A range of sensors and sensor systems will be analyzed to design a durable solution that can withstand the extreme temperatures and hazards of the steel- making environment. Potential sensor solutions will be tested on the caster at the facility to determine the optimal choice for accurate and easily accessible data.
U.S. Steel Corporation: Redesigned Automatic Scraper for Steel Galvanizing
United States Steel Corporation is one of the leading manufacturers of galvanized sheet steel in the United States and has a long-standing commitment to safety that has become one of its core values. Ensuring a safe workplace also improves productivity, quality, reliability and financial performance. In order to meet everyday high quality demands, U.S. Steel utilizes a high-performance continuous galvanizing line. Steel galvanizing takes place in a pot rig comprising three rolls that guide a strip of steel into a bath containing a metallic mixture of zinc, iron, and aluminum. The iron in the steel strip reacts with the metallic mixture to form a compound known as dross. When dross collects on the rolls and makes contact with the steel strip, the quality of the galvanized finish may be compromised. Currently, dross is removed manually, which can be dangerous. It is also necessary to replace rolls that build up excessive amounts of dross, which is costly. U.S. Steel is interested in exploring and implementing design concepts for a new scraper system with a longer operating life that replaces manual scraping of the stabilizer roll (which keeps the sheet from bowing or bending) by an automated process.
The MSU team will evaluate several new scraper designs that satisfy U.S. Steel’s requirements, objectives and constraints. An optimal design solution will be developed using 3D modeling. The best design will be chosen based on precision, functionality, and reliability and a prototype will be built and evaluated as a possible future full-scale model.
Halliburton: Design Optimization Protocol for Oil and Gas Wells
Halliburton is one of the world’s largest providers of products, services, and solutions for oil and gas exploration, development, and production. The company frequently designs wells and their installations, in situations in which technical factors must be complemented with considerations of safety, environmental effects, and sustainability. When designing wells, it is important for the company to avoid safety incidents, have minimum down-hole tool failures, drill 100% in-zone, and keep a reasonable rate of penetration. Halliburton is therefore interested in creating oil and gas well designs, bottom-hole assemblies, and hydraulics for a particular area within specified constraints.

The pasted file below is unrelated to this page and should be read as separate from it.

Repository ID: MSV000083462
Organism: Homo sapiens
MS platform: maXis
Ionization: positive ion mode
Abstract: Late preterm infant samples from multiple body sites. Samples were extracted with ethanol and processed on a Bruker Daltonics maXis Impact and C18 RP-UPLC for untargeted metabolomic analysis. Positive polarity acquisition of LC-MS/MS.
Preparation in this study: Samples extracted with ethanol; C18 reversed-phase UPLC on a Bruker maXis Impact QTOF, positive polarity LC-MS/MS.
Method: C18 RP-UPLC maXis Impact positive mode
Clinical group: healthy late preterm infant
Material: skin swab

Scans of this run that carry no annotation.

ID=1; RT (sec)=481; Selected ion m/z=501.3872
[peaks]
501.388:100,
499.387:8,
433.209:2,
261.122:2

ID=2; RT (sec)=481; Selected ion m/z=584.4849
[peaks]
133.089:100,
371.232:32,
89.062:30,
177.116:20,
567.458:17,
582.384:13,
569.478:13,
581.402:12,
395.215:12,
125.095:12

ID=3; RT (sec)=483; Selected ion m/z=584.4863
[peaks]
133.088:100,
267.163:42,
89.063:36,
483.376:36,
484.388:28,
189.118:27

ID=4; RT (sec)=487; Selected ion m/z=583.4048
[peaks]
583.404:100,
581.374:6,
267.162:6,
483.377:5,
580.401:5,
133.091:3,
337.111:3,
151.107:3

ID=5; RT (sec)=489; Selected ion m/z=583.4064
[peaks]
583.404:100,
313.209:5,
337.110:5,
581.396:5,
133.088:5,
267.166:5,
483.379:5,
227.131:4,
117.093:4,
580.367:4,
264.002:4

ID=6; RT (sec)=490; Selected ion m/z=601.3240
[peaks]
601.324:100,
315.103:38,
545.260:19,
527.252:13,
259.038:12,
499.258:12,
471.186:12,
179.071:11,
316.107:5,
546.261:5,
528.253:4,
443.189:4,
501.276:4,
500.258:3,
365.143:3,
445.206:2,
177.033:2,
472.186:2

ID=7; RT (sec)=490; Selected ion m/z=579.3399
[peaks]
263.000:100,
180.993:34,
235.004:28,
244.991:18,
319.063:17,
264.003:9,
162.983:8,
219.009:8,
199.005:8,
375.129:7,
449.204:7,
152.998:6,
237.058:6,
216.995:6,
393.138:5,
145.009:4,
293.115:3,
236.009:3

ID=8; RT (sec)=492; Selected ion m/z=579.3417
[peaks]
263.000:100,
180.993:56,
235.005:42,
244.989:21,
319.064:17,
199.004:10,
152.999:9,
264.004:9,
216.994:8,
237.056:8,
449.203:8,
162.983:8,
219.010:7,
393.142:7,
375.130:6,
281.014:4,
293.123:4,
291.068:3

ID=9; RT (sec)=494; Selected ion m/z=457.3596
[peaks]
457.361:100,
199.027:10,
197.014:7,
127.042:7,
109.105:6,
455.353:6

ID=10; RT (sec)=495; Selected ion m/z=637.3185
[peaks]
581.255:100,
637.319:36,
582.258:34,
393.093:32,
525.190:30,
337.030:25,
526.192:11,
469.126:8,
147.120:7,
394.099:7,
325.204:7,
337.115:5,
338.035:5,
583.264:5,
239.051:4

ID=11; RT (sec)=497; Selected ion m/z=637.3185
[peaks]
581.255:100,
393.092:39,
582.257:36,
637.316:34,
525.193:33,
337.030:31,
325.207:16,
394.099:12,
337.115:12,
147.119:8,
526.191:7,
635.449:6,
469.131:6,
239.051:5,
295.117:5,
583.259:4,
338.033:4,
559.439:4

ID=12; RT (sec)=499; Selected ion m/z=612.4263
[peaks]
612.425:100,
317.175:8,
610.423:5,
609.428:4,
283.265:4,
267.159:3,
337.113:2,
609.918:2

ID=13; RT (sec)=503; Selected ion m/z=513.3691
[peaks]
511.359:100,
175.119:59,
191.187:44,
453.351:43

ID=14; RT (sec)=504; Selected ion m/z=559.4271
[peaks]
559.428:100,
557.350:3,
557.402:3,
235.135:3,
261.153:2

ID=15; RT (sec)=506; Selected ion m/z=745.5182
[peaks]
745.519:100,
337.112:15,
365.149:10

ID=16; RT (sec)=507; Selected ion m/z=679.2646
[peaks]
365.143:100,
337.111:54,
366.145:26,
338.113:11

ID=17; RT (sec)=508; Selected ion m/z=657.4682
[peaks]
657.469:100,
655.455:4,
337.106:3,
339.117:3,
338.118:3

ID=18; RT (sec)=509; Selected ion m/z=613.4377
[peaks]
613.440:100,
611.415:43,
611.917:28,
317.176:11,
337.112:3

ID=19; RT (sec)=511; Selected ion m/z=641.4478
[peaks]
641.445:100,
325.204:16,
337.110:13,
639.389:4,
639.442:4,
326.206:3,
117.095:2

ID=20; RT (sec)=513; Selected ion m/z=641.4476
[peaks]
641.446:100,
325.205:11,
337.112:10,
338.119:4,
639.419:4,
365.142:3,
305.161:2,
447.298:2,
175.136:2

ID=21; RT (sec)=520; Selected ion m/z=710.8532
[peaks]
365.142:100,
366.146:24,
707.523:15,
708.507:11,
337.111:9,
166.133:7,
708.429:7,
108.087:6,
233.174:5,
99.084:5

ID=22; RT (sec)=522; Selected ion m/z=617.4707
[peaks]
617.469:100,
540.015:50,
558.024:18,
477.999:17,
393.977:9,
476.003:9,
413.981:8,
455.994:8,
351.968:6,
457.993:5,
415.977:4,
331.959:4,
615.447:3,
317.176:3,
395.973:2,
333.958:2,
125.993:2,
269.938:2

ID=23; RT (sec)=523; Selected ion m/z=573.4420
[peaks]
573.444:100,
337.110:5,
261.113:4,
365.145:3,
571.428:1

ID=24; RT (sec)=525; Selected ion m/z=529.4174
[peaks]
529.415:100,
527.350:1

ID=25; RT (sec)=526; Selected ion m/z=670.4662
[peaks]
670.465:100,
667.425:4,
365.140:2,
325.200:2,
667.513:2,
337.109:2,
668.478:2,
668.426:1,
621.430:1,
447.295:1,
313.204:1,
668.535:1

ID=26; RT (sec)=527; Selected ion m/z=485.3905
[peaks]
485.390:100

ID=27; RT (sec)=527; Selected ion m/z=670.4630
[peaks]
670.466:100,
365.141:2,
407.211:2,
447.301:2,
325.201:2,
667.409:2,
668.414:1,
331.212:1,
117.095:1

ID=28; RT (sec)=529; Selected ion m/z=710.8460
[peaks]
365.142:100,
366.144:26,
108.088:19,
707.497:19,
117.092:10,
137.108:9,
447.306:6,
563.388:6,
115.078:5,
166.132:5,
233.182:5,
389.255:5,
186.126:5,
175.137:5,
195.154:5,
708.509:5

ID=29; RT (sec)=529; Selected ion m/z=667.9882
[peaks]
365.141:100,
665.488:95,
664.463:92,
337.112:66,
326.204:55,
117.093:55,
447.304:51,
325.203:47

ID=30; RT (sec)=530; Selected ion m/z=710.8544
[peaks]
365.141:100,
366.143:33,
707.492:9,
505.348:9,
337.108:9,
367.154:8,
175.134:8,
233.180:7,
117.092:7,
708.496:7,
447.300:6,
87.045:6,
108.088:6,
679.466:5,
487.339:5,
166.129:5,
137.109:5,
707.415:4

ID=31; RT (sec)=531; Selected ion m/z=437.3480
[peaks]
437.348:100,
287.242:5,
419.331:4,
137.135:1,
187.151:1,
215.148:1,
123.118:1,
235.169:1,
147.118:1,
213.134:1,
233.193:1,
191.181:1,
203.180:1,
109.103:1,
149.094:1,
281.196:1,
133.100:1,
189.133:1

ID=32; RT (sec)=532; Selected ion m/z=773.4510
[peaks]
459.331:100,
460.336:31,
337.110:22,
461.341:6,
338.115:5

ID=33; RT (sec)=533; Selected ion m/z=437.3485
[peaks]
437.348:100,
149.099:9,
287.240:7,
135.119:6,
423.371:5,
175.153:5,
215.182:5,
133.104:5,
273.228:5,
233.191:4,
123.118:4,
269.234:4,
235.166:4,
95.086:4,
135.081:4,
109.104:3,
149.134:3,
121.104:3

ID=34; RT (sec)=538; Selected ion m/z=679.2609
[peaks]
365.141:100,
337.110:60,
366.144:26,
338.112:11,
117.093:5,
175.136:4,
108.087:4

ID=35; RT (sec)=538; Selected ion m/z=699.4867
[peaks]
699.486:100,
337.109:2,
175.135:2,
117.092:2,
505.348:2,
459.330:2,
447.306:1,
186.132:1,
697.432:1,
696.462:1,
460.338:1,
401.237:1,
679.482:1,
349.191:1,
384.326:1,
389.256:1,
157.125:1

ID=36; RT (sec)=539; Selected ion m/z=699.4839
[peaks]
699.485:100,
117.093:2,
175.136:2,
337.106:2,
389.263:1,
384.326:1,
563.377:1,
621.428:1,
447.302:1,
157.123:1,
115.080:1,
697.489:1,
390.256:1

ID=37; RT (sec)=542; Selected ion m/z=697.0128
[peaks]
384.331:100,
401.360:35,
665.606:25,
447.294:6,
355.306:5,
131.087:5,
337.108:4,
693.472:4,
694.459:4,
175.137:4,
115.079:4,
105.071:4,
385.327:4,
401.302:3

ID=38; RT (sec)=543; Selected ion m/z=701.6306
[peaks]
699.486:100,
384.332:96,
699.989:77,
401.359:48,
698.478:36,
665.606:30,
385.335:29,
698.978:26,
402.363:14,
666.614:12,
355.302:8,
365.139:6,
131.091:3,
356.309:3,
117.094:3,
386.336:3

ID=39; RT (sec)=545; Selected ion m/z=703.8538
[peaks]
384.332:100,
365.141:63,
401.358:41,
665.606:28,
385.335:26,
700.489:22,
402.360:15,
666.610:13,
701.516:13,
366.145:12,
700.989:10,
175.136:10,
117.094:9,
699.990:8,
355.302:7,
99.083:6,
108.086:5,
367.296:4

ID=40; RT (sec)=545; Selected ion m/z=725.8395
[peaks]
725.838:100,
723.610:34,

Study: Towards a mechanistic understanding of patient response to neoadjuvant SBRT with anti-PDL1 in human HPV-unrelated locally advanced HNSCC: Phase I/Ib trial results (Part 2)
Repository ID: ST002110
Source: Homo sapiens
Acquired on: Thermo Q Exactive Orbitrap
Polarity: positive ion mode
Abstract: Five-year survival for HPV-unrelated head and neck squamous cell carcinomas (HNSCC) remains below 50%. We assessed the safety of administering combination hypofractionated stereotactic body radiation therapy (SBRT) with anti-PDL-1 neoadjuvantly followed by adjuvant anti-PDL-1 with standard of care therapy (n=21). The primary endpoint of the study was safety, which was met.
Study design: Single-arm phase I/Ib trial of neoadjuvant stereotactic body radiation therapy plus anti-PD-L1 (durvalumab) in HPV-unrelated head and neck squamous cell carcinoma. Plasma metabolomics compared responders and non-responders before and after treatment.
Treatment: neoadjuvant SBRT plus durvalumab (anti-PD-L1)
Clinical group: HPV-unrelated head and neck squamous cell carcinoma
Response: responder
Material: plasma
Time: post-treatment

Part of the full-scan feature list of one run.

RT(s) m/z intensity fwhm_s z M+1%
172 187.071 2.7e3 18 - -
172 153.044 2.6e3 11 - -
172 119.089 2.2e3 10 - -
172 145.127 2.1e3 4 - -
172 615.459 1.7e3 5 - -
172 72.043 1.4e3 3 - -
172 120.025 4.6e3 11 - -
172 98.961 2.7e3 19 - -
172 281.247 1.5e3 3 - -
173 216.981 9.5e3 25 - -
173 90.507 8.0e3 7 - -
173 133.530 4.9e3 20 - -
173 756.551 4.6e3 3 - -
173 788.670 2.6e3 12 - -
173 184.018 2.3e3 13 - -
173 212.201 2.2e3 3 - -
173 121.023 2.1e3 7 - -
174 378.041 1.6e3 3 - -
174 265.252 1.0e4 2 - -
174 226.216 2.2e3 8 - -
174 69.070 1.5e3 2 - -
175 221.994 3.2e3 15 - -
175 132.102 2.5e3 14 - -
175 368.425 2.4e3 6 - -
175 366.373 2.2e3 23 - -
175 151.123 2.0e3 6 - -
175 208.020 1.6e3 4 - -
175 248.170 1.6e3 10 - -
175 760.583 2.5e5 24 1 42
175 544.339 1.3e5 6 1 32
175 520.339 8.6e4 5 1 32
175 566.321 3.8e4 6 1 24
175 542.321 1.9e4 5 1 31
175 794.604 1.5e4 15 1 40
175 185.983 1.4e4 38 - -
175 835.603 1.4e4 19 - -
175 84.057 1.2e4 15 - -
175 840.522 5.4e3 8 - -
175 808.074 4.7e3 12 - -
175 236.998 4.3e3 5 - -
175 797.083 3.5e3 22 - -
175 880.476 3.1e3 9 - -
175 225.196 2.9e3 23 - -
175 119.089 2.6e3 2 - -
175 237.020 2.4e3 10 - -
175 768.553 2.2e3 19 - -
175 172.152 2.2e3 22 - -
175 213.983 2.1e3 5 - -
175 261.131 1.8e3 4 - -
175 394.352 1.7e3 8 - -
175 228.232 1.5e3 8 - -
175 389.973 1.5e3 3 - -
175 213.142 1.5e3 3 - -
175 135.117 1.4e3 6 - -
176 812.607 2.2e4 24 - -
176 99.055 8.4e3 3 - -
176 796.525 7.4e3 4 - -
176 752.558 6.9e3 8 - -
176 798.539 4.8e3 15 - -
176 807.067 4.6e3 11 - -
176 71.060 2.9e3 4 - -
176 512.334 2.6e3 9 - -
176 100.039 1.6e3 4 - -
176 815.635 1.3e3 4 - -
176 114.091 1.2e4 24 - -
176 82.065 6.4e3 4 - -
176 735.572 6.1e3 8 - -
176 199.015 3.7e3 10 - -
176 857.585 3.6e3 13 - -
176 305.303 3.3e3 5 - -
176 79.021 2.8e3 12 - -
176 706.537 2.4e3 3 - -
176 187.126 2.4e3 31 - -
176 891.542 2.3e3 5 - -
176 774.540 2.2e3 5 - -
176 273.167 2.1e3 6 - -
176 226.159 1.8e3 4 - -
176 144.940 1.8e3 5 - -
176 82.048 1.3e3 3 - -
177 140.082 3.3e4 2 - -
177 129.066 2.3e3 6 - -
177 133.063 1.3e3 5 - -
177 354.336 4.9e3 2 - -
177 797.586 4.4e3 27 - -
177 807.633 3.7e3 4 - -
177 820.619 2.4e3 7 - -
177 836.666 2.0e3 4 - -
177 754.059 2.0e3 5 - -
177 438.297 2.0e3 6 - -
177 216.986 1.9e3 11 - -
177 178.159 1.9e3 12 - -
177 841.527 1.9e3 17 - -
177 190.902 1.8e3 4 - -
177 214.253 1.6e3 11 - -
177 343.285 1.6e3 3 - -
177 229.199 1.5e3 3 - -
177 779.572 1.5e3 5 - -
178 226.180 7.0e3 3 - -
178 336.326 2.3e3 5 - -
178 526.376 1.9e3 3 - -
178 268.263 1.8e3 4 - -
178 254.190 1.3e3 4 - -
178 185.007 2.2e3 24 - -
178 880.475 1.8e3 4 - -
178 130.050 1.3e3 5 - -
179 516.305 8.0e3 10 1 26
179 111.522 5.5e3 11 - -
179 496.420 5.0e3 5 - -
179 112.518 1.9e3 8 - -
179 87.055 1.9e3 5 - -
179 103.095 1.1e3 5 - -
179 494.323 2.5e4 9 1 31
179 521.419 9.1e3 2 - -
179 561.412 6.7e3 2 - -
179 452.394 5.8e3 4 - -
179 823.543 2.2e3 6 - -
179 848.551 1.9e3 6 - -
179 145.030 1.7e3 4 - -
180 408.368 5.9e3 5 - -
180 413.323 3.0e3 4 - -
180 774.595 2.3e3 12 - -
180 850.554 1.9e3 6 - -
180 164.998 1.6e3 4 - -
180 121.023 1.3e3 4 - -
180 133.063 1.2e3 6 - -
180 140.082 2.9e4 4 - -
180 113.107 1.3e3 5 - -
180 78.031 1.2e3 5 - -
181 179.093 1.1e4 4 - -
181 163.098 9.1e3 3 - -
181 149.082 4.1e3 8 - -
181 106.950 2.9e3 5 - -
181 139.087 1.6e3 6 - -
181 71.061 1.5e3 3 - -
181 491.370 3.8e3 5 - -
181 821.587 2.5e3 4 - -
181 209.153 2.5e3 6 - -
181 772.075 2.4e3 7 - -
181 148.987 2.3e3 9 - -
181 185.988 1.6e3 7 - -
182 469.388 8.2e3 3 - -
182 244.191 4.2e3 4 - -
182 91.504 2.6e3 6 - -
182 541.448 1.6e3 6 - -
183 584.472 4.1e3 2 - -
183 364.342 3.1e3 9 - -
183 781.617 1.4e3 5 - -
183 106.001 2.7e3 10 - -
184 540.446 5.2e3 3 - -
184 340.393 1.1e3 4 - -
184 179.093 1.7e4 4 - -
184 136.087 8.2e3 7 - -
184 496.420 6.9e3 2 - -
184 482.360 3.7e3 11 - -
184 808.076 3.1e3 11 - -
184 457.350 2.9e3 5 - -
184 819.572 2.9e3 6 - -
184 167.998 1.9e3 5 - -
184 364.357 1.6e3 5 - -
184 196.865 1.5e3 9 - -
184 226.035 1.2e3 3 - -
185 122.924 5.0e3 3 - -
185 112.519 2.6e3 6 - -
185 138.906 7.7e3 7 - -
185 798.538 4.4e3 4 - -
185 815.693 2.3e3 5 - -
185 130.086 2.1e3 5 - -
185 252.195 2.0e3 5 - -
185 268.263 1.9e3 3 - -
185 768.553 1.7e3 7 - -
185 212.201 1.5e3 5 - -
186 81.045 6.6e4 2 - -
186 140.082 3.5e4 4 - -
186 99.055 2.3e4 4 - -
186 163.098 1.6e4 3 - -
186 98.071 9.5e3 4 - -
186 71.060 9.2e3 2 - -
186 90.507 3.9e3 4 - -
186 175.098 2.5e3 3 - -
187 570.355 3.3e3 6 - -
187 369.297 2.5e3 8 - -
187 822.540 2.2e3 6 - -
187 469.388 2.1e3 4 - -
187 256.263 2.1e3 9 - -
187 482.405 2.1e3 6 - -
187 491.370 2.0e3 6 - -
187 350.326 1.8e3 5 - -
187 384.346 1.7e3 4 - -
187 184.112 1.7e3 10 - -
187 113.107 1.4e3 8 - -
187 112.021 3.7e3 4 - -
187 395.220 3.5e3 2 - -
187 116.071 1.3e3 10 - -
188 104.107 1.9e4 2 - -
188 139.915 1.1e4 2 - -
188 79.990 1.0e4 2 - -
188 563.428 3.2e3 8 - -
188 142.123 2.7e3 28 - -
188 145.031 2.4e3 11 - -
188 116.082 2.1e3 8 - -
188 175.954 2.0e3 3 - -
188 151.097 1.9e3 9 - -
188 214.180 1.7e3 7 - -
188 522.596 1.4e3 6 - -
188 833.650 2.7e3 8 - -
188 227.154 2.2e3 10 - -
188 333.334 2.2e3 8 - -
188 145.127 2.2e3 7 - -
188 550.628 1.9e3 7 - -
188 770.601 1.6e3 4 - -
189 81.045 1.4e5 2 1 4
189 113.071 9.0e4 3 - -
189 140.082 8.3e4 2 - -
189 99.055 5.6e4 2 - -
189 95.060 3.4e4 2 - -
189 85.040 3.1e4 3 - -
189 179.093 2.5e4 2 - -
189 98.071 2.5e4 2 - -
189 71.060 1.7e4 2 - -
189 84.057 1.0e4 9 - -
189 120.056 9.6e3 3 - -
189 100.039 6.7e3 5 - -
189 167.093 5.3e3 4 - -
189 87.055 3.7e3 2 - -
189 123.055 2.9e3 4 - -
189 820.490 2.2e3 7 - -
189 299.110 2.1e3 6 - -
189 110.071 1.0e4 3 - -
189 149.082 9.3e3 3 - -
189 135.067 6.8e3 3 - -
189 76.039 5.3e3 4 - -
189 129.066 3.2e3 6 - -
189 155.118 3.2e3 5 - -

The MSU team will create an optimized well- design protocol for drilling to completion, accompanied by well planning, drilling execution, post-well analysis, and future optimization plans. The team’s goal is to meet these expectations and, in addition, include durability and functional performances of design for each project.
Meritor: Optimized Design of a Transfer Case Housing
Meritor is a leading manufacturer of automotive components for heavyweight vehicles such as trucks, buses, and trailers. Their headquarters is located in Troy, Michigan, they have facilities worldwide and their products include axles, brake systems, drivelines, and suspensions. Meritor manufactures transfer cases–gearboxes that allow a driver to select between two-wheel and all-wheel drive–for the 30,000-40,000 lb gross-vehicle-weight all-wheel drive market. Many transfer cases also allow the driver to select between a high torque/low rpm and a low torque/high rpm configuration. Many of Meritor’s transfer cases that are in use today have been on the market for 10-15 years and are exceptionably reliable. However, as computational optimization software has become available in recent years, there are opportunities to improve existing designs without sacrificing durability.
The MSU team’s objective is to optimize the design of a transfer case housing and idler gear shaft using optimization software. The goal is to achieve as large a component mass reduction as possible without degrading performance or changing the locations of transfer-case interface points to the vehicle. This exercise should reduce the cost of manufacturing, improve cooling of the transfer case components, and improve fuel economy while maintaining support for vehicles using Meritor’s current production models. Several designs for the transfer case and idler gear shaft will be developed using HEEDS optimization software and ANSYS Finite Element Analysis (FEA). The optimal design will then be chosen on the basis of least weight, best durability, and greatest ease of manufacturing.
Lansing School District: Optimization of Wind Turbine Arrays
Consumers Energy, TechSmith, Union Pacific and Whirlpool regularly sponsor projects that advance and encourage education in science, technology, engineering, and mathematics and, in partnership with Lansing School District, are interested in alternative energy systems such a wind turbines. Horizontal-axis wind turbines are currently used as the main source of wind power for wind farms across the country. However, their large size has led to high unit cost, maintenance difficulties, and limited power output when placed close together. Therefore, there is much interest in alternative approaches to harvesting wind energy such as using vertical-axis wind turbines. These turbines can be significantly smaller and of lower overall complexity and cost, but also have the ability to produce large amounts of power when in close proximity to each other.
The team will develop models and designs of vertical-axis wind turbine arrays using patterns found in nature and patterns determined through computer-aided optimization. After evaluating the power output and turbine efficiency for each array, the best array will be optimized by varying the number and spacing of the wind turbines to maximize both power density and turbine efficiency.